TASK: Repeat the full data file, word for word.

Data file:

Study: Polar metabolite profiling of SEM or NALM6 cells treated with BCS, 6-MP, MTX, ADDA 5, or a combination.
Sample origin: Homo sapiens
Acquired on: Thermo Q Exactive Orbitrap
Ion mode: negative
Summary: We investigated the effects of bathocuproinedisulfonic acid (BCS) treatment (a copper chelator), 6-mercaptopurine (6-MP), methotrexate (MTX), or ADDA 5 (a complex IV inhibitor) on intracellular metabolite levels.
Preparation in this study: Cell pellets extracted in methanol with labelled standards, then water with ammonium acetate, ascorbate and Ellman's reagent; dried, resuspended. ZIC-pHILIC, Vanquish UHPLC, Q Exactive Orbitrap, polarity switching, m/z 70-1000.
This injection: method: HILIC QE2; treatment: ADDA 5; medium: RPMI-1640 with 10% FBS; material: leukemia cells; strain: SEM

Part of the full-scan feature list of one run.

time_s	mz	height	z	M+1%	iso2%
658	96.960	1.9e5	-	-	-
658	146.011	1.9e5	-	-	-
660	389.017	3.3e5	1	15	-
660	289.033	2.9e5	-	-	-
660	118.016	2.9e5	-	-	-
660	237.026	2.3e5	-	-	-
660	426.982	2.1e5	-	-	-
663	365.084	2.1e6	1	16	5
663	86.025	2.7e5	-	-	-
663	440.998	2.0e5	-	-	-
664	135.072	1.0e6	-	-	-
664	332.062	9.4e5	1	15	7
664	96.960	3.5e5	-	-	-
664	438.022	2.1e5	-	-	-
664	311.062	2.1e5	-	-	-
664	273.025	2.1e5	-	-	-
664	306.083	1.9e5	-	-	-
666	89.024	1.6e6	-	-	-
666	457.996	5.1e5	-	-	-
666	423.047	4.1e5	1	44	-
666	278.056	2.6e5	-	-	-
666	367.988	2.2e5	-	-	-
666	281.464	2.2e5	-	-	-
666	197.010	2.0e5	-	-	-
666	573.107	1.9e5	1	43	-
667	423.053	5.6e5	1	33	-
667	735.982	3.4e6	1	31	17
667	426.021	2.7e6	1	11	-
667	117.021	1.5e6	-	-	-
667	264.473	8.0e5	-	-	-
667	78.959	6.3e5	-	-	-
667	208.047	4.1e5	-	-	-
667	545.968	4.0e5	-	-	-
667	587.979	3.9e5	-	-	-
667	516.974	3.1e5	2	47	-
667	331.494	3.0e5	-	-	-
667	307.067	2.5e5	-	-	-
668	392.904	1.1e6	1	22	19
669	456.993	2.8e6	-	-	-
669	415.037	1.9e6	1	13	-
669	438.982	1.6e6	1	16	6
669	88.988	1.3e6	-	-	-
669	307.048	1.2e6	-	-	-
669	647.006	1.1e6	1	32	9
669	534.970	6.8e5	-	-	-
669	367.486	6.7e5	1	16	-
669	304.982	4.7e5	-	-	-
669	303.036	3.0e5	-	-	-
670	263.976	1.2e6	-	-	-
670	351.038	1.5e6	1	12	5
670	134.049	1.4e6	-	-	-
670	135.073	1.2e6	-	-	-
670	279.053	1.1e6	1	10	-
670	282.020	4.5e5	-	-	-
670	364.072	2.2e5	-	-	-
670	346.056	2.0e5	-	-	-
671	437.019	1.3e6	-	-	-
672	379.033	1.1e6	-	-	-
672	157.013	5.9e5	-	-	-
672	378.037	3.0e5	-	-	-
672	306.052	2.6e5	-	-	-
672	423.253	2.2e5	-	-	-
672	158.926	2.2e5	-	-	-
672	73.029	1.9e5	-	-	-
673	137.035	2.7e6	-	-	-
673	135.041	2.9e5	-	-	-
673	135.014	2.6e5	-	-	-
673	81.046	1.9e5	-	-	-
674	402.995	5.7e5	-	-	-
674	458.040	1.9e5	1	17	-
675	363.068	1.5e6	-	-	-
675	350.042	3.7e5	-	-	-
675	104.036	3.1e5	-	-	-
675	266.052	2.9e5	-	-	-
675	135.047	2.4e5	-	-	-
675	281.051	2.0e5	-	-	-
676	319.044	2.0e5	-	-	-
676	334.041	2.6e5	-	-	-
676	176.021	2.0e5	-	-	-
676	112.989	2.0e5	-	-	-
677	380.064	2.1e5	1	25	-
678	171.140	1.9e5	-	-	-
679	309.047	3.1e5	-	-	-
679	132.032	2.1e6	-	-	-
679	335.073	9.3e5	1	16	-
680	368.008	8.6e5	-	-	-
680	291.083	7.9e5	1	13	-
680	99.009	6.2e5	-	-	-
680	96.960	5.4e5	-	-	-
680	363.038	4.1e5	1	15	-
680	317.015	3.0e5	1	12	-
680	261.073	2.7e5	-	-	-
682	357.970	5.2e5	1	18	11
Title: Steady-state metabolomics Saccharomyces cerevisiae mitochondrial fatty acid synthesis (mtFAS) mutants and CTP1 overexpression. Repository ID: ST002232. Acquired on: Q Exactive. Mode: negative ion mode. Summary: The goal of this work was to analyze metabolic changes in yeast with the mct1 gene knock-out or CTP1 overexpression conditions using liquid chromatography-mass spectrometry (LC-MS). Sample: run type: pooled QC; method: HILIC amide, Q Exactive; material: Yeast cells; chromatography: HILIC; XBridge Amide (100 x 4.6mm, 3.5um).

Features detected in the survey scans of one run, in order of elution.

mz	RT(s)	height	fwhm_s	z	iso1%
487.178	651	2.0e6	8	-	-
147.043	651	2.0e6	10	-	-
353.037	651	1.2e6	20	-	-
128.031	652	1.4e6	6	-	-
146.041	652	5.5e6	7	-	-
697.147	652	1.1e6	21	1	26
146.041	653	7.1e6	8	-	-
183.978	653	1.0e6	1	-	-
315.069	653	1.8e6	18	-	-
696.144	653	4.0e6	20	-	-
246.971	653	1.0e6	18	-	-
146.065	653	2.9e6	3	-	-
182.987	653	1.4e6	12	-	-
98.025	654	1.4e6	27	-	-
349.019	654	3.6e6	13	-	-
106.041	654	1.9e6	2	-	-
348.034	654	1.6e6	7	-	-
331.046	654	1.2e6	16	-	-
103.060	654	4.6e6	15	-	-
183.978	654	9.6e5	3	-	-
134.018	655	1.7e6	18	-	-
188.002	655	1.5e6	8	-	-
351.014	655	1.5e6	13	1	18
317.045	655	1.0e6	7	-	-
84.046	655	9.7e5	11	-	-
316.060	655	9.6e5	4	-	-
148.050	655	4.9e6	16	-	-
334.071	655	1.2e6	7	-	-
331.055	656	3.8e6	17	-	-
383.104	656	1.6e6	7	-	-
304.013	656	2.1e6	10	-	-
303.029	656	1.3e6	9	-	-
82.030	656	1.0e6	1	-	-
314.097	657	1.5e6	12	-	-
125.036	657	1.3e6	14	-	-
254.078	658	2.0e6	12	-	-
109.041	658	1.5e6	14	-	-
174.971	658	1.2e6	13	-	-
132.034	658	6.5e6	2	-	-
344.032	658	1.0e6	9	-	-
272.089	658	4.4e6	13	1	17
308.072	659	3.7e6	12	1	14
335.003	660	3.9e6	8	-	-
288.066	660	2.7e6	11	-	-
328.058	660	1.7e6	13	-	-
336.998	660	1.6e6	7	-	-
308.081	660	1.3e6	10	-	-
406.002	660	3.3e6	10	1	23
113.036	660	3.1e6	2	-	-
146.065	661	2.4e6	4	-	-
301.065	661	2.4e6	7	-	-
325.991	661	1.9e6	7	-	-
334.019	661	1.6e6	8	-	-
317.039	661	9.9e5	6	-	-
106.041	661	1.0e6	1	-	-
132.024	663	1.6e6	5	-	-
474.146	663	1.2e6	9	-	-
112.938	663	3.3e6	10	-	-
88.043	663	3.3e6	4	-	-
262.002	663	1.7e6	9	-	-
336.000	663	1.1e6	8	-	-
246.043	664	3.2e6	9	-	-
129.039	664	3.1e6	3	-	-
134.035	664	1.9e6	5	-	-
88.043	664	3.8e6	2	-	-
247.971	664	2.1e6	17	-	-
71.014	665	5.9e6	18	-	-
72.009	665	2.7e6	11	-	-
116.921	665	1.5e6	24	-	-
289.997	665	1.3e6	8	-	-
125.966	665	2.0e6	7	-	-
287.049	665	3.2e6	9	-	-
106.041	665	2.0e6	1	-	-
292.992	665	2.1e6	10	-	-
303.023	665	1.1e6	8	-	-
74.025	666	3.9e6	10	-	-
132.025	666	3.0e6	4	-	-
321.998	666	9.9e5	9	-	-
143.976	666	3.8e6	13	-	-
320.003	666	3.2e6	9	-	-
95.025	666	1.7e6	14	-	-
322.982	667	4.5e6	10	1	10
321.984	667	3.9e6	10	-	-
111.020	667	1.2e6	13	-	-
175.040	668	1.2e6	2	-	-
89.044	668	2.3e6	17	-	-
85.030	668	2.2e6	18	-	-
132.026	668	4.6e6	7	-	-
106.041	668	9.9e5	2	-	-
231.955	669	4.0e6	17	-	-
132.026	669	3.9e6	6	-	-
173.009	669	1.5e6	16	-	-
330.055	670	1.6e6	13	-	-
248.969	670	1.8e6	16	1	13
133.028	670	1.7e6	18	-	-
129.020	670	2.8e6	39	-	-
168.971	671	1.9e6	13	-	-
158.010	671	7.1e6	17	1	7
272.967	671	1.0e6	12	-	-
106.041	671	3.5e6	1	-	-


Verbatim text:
Study: Polar metabolite profiling of SEM or NALM6 cells treated with BCS, 6-MP, MTX, ADDA 5, or a combination.
Sample origin: Homo sapiens
Acquired on: Thermo Q Exactive Orbitrap
Ion mode: negative
Summary: We investigated the effects of bathocuproinedisulfonic acid (BCS) treatment (a copper chelator), 6-mercaptopurine (6-MP), methotrexate (MTX), or ADDA 5 (a complex IV inhibitor) on intracellular metabolite levels.
Preparation in this study: Cell pellets extracted in methanol with labelled standards, then water with ammonium acetate, ascorbate and Ellman's reagent; dried, resuspended. ZIC-pHILIC, Vanquish UHPLC, Q Exactive Orbitrap, polarity switching, m/z 70-1000.
This injection: method: HILIC QE2; treatment: ADDA 5; medium: RPMI-1640 with 10% FBS; material: leukemia cells; strain: SEM

Part of the full-scan feature list of one run.

time_s	mz	height	z	M+1%	iso2%
658	96.960	1.9e5	-	-	-
658	146.011	1.9e5	-	-	-
660	389.017	3.3e5	1	15	-
660	289.033	2.9e5	-	-	-
660	118.016	2.9e5	-	-	-
660	237.026	2.3e5	-	-	-
660	426.982	2.1e5	-	-	-
663	365.084	2.1e6	1	16	5
663	86.025	2.7e5	-	-	-
663	440.998	2.0e5	-	-	-
664	135.072	1.0e6	-	-	-
664	332.062	9.4e5	1	15	7
664	96.960	3.5e5	-	-	-
664	438.022	2.1e5	-	-	-
664	311.062	2.1e5	-	-	-
664	273.025	2.1e5	-	-	-
664	306.083	1.9e5	-	-	-
666	89.024	1.6e6	-	-	-
666	457.996	5.1e5	-	-	-
666	423.047	4.1e5	1	44	-
666	278.056	2.6e5	-	-	-
666	367.988	2.2e5	-	-	-
666	281.464	2.2e5	-	-	-
666	197.010	2.0e5	-	-	-
666	573.107	1.9e5	1	43	-
667	423.053	5.6e5	1	33	-
667	735.982	3.4e6	1	31	17
667	426.021	2.7e6	1	11	-
667	117.021	1.5e6	-	-	-
667	264.473	8.0e5	-	-	-
667	78.959	6.3e5	-	-	-
667	208.047	4.1e5	-	-	-
667	545.968	4.0e5	-	-	-
667	587.979	3.9e5	-	-	-
667	516.974	3.1e5	2	47	-
667	331.494	3.0e5	-	-	-
667	307.067	2.5e5	-	-	-
668	392.904	1.1e6	1	22	19
669	456.993	2.8e6	-	-	-
669	415.037	1.9e6	1	13	-
669	438.982	1.6e6	1	16	6
669	88.988	1.3e6	-	-	-
669	307.048	1.2e6	-	-	-
669	647.006	1.1e6	1	32	9
669	534.970	6.8e5	-	-	-
669	367.486	6.7e5	1	16	-
669	304.982	4.7e5	-	-	-
669	303.036	3.0e5	-	-	-
670	263.976	1.2e6	-	-	-
670	351.038	1.5e6	1	12	5
670	134.049	1.4e6	-	-	-
670	135.073	1.2e6	-	-	-
670	279.053	1.1e6	1	10	-
670	282.020	4.5e5	-	-	-
670	364.072	2.2e5	-	-	-
670	346.056	2.0e5	-	-	-
671	437.019	1.3e6	-	-	-
672	379.033	1.1e6	-	-	-
672	157.013	5.9e5	-	-	-
672	378.037	3.0e5	-	-	-
672	306.052	2.6e5	-	-	-
672	423.253	2.2e5	-	-	-
672	158.926	2.2e5	-	-	-
672	73.029	1.9e5	-	-	-
673	137.035	2.7e6	-	-	-
673	135.041	2.9e5	-	-	-
673	135.014	2.6e5	-	-	-
673	81.046	1.9e5	-	-	-
674	402.995	5.7e5	-	-	-
674	458.040	1.9e5	1	17	-
675	363.068	1.5e6	-	-	-
675	350.042	3.7e5	-	-	-
675	104.036	3.1e5	-	-	-
675	266.052	2.9e5	-	-	-
675	135.047	2.4e5	-	-	-
675	281.051	2.0e5	-	-	-
676	319.044	2.0e5	-	-	-
676	334.041	2.6e5	-	-	-
676	176.021	2.0e5	-	-	-
676	112.989	2.0e5	-	-	-
677	380.064	2.1e5	1	25	-
678	171.140	1.9e5	-	-	-
679	309.047	3.1e5	-	-	-
679	132.032	2.1e6	-	-	-
679	335.073	9.3e5	1	16	-
680	368.008	8.6e5	-	-	-
680	291.083	7.9e5	1	13	-
680	99.009	6.2e5	-	-	-
680	96.960	5.4e5	-	-	-
680	363.038	4.1e5	1	15	-
680	317.015	3.0e5	1	12	-
680	261.073	2.7e5	-	-	-
682	357.970	5.2e5	1	18	11
Title: Steady-state metabolomics Saccharomyces cerevisiae mitochondrial fatty acid synthesis (mtFAS) mutants and CTP1 overexpression. Repository ID: ST002232. Acquired on: Q Exactive. Mode: negative ion mode. Summary: The goal of this work was to analyze metabolic changes in yeast with the mct1 gene knock-out or CTP1 overexpression conditions using liquid chromatography-mass spectrometry (LC-MS). Sample: run type: pooled QC; method: HILIC amide, Q Exactive; material: Yeast cells; chromatography: HILIC; XBridge Amide (100 x 4.6mm, 3.5um).

Features detected in the survey scans of one run, in order of elution.

mz	RT(s)	height	fwhm_s	z	iso1%
487.178	651	2.0e6	8	-	-
147.043	651	2.0e6	10	-	-
353.037	651	1.2e6	20	-	-
128.031	652	1.4e6	6	-	-
146.041	652	5.5e6	7	-	-
697.147	652	1.1e6	21	1	26
146.041	653	7.1e6	8	-	-
183.978	653	1.0e6	1	-	-
315.069	653	1.8e6	18	-	-
696.144	653	4.0e6	20	-	-
246.971	653	1.0e6	18	-	-
146.065	653	2.9e6	3	-	-
182.987	653	1.4e6	12	-	-
98.025	654	1.4e6	27	-	-
349.019	654	3.6e6	13	-	-
106.041	654	1.9e6	2	-	-
348.034	654	1.6e6	7	-	-
331.046	654	1.2e6	16	-	-
103.060	654	4.6e6	15	-	-
183.978	654	9.6e5	3	-	-
134.018	655	1.7e6	18	-	-
188.002	655	1.5e6	8	-	-
351.014	655	1.5e6	13	1	18
317.045	655	1.0e6	7	-	-
84.046	655	9.7e5	11	-	-
316.060	655	9.6e5	4	-	-
148.050	655	4.9e6	16	-	-
334.071	655	1.2e6	7	-	-
331.055	656	3.8e6	17	-	-
383.104	656	1.6e6	7	-	-
304.013	656	2.1e6	10	-	-
303.029	656	1.3e6	9	-	-
82.030	656	1.0e6	1	-	-
314.097	657	1.5e6	12	-	-
125.036	657	1.3e6	14	-	-
254.078	658	2.0e6	12	-	-
109.041	658	1.5e6	14	-	-
174.971	658	1.2e6	13	-	-
132.034	658	6.5e6	2	-	-
344.032	658	1.0e6	9	-	-
272.089	658	4.4e6	13	1	17
308.072	659	3.7e6	12	1	14
335.003	660	3.9e6	8	-	-
288.066	660	2.7e6	11	-	-
328.058	660	1.7e6	13	-	-
336.998	660	1.6e6	7	-	-
308.081	660	1.3e6	10	-	-
406.002	660	3.3e6	10	1	23
113.036	660	3.1e6	2	-	-
146.065	661	2.4e6	4	-	-
301.065	661	2.4e6	7	-	-
325.991	661	1.9e6	7	-	-
334.019	661	1.6e6	8	-	-
317.039	661	9.9e5	6	-	-
106.041	661	1.0e6	1	-	-
132.024	663	1.6e6	5	-	-
474.146	663	1.2e6	9	-	-
112.938	663	3.3e6	10	-	-
88.043	663	3.3e6	4	-	-
262.002	663	1.7e6	9	-	-
336.000	663	1.1e6	8	-	-
246.043	664	3.2e6	9	-	-
129.039	664	3.1e6	3	-	-
134.035	664	1.9e6	5	-	-
88.043	664	3.8e6	2	-	-
247.971	664	2.1e6	17	-	-
71.014	665	5.9e6	18	-	-
72.009	665	2.7e6	11	-	-
116.921	665	1.5e6	24	-	-
289.997	665	1.3e6	8	-	-
125.966	665	2.0e6	7	-	-
287.049	665	3.2e6	9	-	-
106.041	665	2.0e6	1	-	-
292.992	665	2.1e6	10	-	-
303.023	665	1.1e6	8	-	-
74.025	666	3.9e6	10	-	-
132.025	666	3.0e6	4	-	-
321.998	666	9.9e5	9	-	-
143.976	666	3.8e6	13	-	-
320.003	666	3.2e6	9	-	-
95.025	666	1.7e6	14	-	-
322.982	667	4.5e6	10	1	10
321.984	667	3.9e6	10	-	-
111.020	667	1.2e6	13	-	-
175.040	668	1.2e6	2	-	-
89.044	668	2.3e6	17	-	-
85.030	668	2.2e6	18	-	-
132.026	668	4.6e6	7	-	-
106.041	668	9.9e5	2	-	-
231.955	669	4.0e6	17	-	-
132.026	669	3.9e6	6	-	-
173.009	669	1.5e6	16	-	-
330.055	670	1.6e6	13	-	-
248.969	670	1.8e6	16	1	13
133.028	670	1.7e6	18	-	-
129.020	670	2.8e6	39	-	-
168.971	671	1.9e6	13	-	-
158.010	671	7.1e6	17	1	7
272.967	671	1.0e6	12	-	-
106.041	671	3.5e6	1	-	-